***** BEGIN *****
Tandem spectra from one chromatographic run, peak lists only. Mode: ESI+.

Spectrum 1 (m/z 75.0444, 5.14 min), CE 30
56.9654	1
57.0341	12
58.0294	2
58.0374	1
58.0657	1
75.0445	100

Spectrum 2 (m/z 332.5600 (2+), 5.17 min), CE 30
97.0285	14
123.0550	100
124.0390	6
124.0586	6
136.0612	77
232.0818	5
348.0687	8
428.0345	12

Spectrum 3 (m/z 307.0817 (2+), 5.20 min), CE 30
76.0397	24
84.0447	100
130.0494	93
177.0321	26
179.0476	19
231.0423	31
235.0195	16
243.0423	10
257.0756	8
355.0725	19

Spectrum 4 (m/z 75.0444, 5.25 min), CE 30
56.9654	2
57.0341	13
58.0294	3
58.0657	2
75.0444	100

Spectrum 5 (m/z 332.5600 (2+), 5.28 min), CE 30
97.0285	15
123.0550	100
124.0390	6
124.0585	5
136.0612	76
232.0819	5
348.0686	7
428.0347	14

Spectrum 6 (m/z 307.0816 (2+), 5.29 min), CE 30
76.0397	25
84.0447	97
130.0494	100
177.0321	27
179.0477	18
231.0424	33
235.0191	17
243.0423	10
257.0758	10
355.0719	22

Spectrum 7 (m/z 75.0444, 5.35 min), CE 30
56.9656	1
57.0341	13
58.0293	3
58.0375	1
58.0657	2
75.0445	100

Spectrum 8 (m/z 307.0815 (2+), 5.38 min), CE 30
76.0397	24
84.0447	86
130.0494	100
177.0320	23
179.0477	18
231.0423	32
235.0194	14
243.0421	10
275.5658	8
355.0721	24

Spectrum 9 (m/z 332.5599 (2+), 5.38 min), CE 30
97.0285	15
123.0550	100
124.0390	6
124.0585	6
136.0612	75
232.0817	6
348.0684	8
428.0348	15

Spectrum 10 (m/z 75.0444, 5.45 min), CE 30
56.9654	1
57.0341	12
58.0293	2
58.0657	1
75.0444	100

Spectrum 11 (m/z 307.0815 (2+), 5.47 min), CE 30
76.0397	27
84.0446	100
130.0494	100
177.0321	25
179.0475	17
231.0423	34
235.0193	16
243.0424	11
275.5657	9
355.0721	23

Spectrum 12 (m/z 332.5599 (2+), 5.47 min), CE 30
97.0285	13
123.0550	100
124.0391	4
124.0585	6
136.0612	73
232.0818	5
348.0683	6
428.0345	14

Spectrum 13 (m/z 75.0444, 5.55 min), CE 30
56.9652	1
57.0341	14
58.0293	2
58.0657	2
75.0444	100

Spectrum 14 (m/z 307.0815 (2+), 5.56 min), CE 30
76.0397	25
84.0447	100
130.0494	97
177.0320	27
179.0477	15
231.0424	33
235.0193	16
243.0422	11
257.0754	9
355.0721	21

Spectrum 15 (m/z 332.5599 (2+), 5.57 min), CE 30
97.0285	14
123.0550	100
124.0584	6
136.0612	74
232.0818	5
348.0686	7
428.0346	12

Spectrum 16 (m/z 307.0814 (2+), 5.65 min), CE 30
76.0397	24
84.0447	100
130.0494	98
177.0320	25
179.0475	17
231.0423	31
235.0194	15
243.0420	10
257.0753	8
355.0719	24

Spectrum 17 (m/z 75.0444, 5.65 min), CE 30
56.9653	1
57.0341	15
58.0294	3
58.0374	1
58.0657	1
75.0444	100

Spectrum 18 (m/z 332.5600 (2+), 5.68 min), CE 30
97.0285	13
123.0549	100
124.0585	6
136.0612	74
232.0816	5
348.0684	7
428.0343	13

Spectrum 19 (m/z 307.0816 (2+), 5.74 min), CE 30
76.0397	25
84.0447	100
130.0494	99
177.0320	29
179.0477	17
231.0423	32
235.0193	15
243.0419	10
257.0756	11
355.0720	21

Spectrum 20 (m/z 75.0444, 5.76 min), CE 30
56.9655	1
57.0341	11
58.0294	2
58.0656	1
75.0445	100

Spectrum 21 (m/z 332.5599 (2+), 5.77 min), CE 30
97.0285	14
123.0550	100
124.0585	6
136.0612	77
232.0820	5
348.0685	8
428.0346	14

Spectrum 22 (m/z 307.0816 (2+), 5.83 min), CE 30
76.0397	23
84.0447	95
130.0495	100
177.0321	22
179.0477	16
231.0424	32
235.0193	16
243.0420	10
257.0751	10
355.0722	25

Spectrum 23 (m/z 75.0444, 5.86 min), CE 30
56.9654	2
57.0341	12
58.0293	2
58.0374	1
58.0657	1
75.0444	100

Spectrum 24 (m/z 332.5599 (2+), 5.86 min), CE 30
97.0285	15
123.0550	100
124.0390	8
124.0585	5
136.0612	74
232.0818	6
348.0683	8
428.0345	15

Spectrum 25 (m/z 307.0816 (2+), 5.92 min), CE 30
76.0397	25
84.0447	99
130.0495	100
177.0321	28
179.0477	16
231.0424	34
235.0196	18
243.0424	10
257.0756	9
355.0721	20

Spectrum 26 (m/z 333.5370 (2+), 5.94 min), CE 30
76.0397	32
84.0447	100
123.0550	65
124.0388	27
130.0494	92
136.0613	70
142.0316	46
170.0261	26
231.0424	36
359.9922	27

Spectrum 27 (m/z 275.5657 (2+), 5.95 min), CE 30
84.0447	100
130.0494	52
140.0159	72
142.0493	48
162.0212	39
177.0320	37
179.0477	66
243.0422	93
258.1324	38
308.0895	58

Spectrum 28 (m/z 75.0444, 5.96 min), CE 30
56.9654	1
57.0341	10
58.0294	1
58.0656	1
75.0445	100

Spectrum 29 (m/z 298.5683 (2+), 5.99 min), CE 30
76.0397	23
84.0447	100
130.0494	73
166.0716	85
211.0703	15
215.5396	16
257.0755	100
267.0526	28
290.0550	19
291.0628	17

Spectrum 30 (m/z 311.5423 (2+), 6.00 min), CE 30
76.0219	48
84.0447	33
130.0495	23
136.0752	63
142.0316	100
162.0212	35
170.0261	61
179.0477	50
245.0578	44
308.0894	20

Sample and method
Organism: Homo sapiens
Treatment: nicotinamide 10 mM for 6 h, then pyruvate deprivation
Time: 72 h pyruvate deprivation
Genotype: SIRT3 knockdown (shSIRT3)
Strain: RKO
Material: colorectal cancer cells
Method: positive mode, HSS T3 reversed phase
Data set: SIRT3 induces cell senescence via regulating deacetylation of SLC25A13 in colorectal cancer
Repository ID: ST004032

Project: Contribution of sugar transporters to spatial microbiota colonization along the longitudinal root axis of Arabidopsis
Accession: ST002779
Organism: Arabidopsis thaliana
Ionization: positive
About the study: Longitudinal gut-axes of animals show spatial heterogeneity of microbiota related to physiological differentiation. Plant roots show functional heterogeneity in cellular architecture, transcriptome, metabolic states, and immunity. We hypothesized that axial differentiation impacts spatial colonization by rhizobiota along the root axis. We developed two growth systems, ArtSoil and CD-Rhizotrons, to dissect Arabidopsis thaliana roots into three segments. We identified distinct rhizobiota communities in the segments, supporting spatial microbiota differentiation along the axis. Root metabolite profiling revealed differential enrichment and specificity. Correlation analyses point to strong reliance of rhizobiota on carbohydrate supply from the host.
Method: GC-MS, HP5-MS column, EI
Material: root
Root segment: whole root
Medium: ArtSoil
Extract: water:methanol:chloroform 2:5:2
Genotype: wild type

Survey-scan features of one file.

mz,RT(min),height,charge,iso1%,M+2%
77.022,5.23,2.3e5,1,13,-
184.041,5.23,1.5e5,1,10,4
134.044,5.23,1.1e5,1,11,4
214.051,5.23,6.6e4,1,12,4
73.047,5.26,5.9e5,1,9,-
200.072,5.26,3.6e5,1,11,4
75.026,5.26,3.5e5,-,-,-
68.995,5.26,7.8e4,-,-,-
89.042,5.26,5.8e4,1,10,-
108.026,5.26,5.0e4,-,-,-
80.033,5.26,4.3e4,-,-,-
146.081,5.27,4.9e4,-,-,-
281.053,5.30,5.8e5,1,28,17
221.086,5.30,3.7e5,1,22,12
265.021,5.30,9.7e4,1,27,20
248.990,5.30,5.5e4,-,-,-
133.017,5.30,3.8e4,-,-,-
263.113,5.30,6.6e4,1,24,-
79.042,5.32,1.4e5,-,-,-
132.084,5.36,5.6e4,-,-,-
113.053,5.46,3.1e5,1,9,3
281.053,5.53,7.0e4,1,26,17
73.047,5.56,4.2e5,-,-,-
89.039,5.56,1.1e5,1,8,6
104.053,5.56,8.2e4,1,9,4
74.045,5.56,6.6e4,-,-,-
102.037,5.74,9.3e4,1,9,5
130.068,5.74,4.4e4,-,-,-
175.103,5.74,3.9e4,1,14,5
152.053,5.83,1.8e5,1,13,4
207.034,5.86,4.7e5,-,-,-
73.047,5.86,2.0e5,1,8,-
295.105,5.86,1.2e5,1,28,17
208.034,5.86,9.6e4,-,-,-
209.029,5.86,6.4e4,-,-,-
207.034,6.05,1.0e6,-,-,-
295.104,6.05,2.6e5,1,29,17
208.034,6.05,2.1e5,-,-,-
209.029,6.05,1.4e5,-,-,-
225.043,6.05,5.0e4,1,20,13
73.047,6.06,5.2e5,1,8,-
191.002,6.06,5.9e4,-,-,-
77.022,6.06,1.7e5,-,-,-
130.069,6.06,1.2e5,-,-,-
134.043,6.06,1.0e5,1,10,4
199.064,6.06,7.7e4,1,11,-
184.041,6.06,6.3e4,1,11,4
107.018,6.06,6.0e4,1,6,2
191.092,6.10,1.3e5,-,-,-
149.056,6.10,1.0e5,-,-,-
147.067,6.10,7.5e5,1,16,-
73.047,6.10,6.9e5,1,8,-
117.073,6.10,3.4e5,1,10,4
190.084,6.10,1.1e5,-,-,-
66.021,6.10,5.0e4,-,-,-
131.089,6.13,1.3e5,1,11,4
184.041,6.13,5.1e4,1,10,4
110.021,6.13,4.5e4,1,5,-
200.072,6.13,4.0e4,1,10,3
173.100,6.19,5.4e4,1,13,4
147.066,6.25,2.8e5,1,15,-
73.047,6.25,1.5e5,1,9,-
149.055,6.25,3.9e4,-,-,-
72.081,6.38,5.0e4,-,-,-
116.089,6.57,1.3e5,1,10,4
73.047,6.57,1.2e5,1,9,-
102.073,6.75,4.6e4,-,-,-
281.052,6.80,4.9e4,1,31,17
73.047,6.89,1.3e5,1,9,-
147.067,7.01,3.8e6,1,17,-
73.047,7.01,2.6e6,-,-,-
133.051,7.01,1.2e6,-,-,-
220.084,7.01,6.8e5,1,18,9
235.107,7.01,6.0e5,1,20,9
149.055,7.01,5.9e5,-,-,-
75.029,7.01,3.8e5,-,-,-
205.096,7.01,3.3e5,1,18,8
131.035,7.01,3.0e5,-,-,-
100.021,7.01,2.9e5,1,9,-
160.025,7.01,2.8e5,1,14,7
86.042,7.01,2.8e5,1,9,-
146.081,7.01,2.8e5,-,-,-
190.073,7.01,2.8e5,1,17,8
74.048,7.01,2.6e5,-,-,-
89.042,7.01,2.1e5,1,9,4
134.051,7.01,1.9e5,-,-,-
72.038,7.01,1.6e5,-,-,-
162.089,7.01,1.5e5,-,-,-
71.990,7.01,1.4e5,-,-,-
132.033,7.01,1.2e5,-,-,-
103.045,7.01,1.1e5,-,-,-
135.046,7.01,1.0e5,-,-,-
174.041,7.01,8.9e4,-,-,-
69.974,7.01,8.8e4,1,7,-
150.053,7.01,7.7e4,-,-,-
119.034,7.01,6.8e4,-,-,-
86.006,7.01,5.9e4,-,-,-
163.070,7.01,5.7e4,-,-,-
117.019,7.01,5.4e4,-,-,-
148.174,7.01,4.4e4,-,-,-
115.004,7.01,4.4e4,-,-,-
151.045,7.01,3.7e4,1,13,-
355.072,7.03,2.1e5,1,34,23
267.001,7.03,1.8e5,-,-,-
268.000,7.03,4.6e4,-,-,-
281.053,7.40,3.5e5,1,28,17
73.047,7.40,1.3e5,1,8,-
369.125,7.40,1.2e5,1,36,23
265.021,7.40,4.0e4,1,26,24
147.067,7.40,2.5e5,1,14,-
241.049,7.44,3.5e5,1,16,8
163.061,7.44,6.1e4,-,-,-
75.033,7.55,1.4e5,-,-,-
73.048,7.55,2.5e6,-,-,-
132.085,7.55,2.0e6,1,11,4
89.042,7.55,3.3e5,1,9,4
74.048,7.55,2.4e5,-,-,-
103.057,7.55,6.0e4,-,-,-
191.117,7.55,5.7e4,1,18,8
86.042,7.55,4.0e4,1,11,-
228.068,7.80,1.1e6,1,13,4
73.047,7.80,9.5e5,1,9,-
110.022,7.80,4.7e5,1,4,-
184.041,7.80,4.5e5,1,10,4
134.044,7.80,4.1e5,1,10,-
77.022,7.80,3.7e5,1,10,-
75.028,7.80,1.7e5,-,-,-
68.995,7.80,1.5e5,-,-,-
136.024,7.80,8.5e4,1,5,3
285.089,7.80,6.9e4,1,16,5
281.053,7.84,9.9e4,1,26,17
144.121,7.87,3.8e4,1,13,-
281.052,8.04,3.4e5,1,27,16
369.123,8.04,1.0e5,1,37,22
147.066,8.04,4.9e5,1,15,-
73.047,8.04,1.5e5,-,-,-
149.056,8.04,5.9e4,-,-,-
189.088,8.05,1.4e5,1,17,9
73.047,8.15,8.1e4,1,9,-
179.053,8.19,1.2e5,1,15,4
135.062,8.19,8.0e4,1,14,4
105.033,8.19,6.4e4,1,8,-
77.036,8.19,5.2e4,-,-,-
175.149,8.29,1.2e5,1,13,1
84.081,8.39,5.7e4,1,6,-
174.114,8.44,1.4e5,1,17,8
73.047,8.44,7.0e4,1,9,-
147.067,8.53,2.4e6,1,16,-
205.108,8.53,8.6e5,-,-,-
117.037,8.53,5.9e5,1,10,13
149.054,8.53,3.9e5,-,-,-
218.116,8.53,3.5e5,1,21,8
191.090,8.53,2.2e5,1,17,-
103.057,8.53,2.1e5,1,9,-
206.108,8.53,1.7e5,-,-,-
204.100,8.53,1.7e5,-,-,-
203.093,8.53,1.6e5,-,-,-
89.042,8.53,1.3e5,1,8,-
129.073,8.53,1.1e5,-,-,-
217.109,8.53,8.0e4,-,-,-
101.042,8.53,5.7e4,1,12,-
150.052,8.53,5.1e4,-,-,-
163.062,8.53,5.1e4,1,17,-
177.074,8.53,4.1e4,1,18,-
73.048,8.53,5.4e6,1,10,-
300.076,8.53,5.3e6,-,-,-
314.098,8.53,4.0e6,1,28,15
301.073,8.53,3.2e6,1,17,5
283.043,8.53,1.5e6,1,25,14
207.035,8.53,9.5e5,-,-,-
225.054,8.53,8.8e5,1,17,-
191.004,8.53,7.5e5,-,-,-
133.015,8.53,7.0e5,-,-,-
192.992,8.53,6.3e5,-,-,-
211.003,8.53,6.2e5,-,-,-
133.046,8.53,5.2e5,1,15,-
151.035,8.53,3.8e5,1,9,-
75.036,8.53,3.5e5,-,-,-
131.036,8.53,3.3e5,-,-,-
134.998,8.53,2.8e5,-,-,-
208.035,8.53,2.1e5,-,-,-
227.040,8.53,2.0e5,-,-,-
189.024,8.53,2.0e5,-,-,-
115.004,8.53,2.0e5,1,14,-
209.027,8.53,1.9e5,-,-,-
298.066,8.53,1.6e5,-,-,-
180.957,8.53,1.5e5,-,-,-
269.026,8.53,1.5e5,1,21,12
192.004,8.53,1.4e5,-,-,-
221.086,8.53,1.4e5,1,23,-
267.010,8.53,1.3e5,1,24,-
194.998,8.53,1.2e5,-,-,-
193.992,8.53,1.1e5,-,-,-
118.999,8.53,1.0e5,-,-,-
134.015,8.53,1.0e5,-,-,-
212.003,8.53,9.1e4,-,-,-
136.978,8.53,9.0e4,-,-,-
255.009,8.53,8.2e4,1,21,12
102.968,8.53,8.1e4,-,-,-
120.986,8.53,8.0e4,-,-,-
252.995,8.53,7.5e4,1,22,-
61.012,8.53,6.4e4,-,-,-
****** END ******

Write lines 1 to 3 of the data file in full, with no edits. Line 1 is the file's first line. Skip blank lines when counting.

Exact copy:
Tandem spectra from one chromatographic run, peak lists only. Mode: ESI+.

Spectrum 1 (m/z 75.0444, 5.14 min), CE 30
56.9654	1